On Reading Too Many of Those Artsy Poems Where the Imagination is Lofted a Wee Bit High by DeWitt Clinton

On Reading Too Many of Those Artsy Poems Where the Imagination is Lofted a Wee Bit High

DeWitt Clinton

How could anyone like them, these poems by poets abroad
Written in probably pastels, comfortable clothes, in ink

I would suppose, in one of those nice black notebooks,
Probably a leather cover, with 20# paper that lets the

Fine words sink into the fiber holding every last nuance
& they’re always sipping something sweet, aren’t they,

In a piazza, or by the plaza, or someplace distinctively
Un-American, something artsy, a place I’m never going

To ever get to, not that I’m not working just as much, maybe
More, but just what is it that keeps their pens gushing on

& on, but if I were to lead such a privileged life myself,
A life of leisure, say, an all expenses sabbatical would suffice,

Why yes, I’d book the next ship out, and probably, just like
You, take up a distinguished residence in some lofty spot

With a view, again, of that awfully nice piazza or plaza
Or at least an olive grove to look out and stare into in to

All that I might imagine. What is it then that makes these
Poems, well—so “far away” and “art absorbing” with

Heavy doses of terza rima? Perhaps, and this is a pedestrian
Opinion, but have you noticed that the waiters are seldom tipped,

& for that matter, we never have gotten a very good review
Of any local trattoria, in fact, no indication, not even a nuance,

Whether the greens are fresh and crisp, or have that inky look;
Besides, who gives a rip if some ancient statuary appeals so

Beautifully, so tenderly, taking our very breath away with ahs
Appealing only to the lost who always book their flights home

Weeks if not months later, the relatives having even given up
All hope; or the forlorn, who look this way no matter what scene

Takes them inside themselves for the entire afternoon of lattes.
For these dear souls, they simply cast their eyes on what appears

So dimly lit, as if all scenes like this play better in late afternoon
Of shadows, of whispers heard, of hands moving across the page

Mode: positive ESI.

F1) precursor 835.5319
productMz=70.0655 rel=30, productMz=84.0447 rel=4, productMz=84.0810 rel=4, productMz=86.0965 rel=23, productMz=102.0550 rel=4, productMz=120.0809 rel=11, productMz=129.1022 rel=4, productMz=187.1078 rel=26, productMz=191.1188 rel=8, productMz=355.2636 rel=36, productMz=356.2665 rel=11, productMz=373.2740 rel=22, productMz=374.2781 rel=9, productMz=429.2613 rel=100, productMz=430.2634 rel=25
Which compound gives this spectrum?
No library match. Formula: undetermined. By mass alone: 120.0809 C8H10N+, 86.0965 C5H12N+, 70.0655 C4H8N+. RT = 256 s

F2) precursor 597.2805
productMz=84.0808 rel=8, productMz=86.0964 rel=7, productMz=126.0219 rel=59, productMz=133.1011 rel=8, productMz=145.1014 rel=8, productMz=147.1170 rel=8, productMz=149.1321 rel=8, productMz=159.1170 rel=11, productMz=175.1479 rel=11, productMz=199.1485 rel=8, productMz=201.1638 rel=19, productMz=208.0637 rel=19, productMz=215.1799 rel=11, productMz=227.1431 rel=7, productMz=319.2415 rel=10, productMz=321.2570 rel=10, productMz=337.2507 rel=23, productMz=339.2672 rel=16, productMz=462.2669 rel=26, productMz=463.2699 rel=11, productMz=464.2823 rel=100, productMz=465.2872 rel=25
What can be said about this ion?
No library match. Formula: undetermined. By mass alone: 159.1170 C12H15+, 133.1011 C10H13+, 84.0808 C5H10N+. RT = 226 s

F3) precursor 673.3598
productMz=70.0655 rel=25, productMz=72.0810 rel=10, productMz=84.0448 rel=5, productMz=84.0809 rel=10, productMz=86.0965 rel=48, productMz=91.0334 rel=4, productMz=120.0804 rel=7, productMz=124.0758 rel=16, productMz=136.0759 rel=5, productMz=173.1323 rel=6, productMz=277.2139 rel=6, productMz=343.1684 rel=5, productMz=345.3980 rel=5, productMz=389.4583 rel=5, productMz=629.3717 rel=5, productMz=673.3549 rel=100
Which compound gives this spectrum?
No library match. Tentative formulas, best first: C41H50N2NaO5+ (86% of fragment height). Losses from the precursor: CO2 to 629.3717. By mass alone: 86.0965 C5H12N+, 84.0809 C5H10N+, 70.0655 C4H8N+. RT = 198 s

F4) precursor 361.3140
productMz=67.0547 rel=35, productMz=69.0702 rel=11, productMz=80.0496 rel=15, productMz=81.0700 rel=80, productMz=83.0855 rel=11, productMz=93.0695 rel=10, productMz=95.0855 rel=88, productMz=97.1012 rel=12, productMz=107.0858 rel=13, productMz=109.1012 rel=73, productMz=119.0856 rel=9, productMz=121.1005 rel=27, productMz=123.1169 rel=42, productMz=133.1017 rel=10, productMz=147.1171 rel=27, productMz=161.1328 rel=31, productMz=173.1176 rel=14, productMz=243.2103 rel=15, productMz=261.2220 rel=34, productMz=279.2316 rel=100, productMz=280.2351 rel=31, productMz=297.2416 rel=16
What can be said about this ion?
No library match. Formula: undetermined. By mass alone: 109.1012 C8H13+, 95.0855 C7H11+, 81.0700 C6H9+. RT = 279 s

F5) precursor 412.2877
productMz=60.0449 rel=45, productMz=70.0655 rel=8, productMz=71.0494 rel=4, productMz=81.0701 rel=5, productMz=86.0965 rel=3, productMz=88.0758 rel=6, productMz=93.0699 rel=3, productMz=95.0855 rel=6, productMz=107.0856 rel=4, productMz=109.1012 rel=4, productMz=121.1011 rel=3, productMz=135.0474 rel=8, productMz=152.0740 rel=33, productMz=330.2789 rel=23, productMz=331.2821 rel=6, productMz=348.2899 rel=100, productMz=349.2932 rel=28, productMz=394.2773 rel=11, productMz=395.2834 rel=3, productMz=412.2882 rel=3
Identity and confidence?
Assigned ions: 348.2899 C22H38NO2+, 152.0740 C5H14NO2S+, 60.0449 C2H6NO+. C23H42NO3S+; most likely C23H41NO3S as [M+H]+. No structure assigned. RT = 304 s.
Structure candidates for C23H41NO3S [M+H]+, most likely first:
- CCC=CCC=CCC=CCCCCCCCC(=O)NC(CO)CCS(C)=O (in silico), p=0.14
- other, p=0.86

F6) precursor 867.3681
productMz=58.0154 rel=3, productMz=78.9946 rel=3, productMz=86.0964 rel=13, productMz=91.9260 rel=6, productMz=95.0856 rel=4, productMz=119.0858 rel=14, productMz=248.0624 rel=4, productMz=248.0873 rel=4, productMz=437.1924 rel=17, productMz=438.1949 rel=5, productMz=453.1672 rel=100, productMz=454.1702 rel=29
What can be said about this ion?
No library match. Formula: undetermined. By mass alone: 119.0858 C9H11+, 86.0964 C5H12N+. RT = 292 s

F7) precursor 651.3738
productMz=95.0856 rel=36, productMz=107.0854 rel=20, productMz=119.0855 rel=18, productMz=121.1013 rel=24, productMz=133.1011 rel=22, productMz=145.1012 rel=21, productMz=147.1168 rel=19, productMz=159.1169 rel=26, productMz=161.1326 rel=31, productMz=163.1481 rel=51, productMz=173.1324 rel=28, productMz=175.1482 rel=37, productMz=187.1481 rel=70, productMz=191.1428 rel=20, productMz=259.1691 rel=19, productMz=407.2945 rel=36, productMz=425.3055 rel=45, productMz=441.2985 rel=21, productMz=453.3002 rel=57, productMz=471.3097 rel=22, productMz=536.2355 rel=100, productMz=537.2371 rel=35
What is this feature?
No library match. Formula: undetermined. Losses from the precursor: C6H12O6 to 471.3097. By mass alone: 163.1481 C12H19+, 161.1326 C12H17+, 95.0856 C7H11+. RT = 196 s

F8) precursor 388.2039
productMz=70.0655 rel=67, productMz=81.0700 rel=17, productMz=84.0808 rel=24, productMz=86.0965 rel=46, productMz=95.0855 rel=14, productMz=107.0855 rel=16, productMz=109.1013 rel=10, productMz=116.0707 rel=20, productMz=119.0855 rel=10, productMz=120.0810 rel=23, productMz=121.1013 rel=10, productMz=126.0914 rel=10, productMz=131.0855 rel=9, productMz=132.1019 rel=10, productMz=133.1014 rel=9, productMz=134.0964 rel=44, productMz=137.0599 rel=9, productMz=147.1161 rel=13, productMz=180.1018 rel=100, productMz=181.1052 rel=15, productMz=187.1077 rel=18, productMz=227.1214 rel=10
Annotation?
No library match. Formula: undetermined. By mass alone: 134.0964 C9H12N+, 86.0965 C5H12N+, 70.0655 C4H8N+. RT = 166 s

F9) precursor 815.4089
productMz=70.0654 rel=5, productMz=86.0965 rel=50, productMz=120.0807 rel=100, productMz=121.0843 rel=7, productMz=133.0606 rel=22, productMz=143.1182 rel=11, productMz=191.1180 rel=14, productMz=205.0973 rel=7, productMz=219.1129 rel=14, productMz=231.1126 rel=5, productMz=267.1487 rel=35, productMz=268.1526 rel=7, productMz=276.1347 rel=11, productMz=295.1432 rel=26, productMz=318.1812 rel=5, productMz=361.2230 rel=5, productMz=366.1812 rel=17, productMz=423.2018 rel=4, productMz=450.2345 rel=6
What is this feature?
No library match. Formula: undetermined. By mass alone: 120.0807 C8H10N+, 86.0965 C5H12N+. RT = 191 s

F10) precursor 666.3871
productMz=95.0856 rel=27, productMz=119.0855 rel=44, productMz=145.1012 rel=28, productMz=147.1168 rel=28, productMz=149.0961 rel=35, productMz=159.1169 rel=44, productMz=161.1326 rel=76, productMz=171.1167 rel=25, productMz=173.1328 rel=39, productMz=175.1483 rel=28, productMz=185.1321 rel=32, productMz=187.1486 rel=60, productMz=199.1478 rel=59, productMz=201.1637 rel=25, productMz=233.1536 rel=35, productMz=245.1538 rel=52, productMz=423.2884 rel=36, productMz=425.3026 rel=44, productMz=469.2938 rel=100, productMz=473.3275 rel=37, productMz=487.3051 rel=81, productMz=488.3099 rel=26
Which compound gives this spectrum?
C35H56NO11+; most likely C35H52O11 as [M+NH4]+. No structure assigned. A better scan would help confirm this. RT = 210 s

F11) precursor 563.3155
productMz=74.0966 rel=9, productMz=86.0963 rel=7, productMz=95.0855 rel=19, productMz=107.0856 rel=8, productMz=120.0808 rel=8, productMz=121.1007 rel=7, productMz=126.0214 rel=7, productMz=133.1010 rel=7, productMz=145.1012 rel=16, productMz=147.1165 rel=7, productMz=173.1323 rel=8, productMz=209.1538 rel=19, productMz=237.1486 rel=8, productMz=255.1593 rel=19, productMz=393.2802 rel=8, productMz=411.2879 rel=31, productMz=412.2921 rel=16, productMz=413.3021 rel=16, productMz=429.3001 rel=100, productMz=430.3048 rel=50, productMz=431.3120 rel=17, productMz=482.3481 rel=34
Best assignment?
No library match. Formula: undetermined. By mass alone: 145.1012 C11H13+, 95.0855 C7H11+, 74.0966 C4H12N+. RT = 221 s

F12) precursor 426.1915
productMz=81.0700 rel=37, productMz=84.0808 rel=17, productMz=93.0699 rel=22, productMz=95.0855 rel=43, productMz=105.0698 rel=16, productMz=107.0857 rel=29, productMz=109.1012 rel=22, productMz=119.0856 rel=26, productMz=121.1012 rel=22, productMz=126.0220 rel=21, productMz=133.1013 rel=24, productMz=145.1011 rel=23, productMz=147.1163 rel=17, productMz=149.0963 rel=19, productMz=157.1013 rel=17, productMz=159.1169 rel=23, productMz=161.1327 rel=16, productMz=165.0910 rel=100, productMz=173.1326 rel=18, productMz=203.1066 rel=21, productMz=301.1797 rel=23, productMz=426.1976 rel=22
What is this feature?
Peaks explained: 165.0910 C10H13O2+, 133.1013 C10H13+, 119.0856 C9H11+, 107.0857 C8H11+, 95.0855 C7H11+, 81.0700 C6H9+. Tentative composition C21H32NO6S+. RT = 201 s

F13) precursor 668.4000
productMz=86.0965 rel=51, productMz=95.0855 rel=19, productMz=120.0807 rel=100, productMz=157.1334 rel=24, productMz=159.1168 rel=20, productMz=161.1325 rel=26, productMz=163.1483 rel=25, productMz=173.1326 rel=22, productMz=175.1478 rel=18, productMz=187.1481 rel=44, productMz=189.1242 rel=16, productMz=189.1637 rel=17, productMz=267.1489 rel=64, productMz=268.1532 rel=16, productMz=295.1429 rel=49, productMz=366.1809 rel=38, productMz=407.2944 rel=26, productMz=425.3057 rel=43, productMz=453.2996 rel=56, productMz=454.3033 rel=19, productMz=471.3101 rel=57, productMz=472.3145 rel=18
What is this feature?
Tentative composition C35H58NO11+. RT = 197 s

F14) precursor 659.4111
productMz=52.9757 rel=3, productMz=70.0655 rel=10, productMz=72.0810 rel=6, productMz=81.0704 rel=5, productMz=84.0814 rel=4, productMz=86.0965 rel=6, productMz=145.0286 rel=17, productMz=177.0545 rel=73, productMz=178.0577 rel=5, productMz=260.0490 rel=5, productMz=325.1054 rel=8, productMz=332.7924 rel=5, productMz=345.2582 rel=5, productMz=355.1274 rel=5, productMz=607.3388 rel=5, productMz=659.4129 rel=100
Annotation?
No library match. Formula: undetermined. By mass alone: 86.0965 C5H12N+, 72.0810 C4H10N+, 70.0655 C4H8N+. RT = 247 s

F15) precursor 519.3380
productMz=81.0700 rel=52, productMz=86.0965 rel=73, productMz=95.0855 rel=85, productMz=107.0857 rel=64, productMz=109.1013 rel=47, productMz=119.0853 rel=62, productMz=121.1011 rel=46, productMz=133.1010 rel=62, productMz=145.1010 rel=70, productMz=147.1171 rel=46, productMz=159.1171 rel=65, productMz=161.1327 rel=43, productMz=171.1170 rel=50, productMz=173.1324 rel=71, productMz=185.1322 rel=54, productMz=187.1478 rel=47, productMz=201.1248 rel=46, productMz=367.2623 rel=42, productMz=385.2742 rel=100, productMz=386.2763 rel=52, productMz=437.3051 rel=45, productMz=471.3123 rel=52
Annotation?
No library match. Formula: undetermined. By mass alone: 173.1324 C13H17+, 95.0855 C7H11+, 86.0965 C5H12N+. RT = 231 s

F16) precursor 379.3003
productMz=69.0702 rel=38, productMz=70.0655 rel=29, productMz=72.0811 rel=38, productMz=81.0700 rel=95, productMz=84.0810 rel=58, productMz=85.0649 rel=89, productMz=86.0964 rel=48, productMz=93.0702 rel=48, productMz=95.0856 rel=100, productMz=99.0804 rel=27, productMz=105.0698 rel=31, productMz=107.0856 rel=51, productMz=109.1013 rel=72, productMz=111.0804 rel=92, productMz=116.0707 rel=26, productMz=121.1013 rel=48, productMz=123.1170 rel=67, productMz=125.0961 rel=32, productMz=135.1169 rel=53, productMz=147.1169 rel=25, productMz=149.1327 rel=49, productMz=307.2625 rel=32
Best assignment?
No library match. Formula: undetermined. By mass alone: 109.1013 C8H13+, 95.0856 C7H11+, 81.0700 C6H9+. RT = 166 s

In hopes of enlightening all of us back home in Indiana with news
That the Uffizi or the Prado was the only place left for only those

With the deepest passions of which we’ll never get to hear about
In the postcard, which by the way, comes postal due from pretty

Italy. Personally, and if you don’t mind, I’d rather book an all day
Tour, picked up right outside the lobby, take in some history, locally,

And I’d be sure to tip the guide who’s told this story to those who
Either don’t loll around the piazza, or have a short attention span

Regarding what page of culture that could come so pleasantly to
Anyone who could read the local guides. I’d take in the landscape,

Too, for that’s something that will stay deep in the memory, be part
Of something sweet and charming as one lies down to simply die.

But if you don’t mind, I’ll skip the café au lait or demitasse and just
Keep my mouth shut about how the ambience makes me want to

Drift away on some dreamy cloud poor Shelly has already found.
Pardon my English here but please stop all that whining, sniveling,

Basking in the Mediterranean artsy stuff that makes me want to puke.
But as long as we’re here, could we at least make some calls about

Greens fees, as nothing would seem more inspiring than to tee off
Into the splendid natural wilds of a beautifully maintained par 72.

Of course we wouldn’t put that into the poem, of course not, too
Faux pas, I suppose, but believe me, nothing is prettier, not even

A naked half torso-gesturing god or goddess in some museum
Than a sweet six iron lofting a new Nike so high into the sun we’ve

All lost sight until we see from out of the clouds a sweet landing,
Soft, onto a perfectly pitched 13thgreen, & then, an incredible

Left to right slope with a drop into the cup, all arms in exquisite joy:
This place, now hallowed, a dream beneath these airy, artsy skies.

About the Author

DeWitt Clinton is Emeritus Professor at the University of Wisconsin-Whitewater. Recent poems of his have appeared in The Last Call: The Anthology of Beer, Wine & Spirits Poetry, Santa Fe Literary Review, Verse-Virtual, Peacock Journal, The Ekphrastic ReviewDiaphanous PressMeta/ Phor(e)/ Play, and The Arabesques Review. He has a new collection of poems, At the End of the Warjust out from Kelsay Books. He lives in Shorewood, Wisconsin.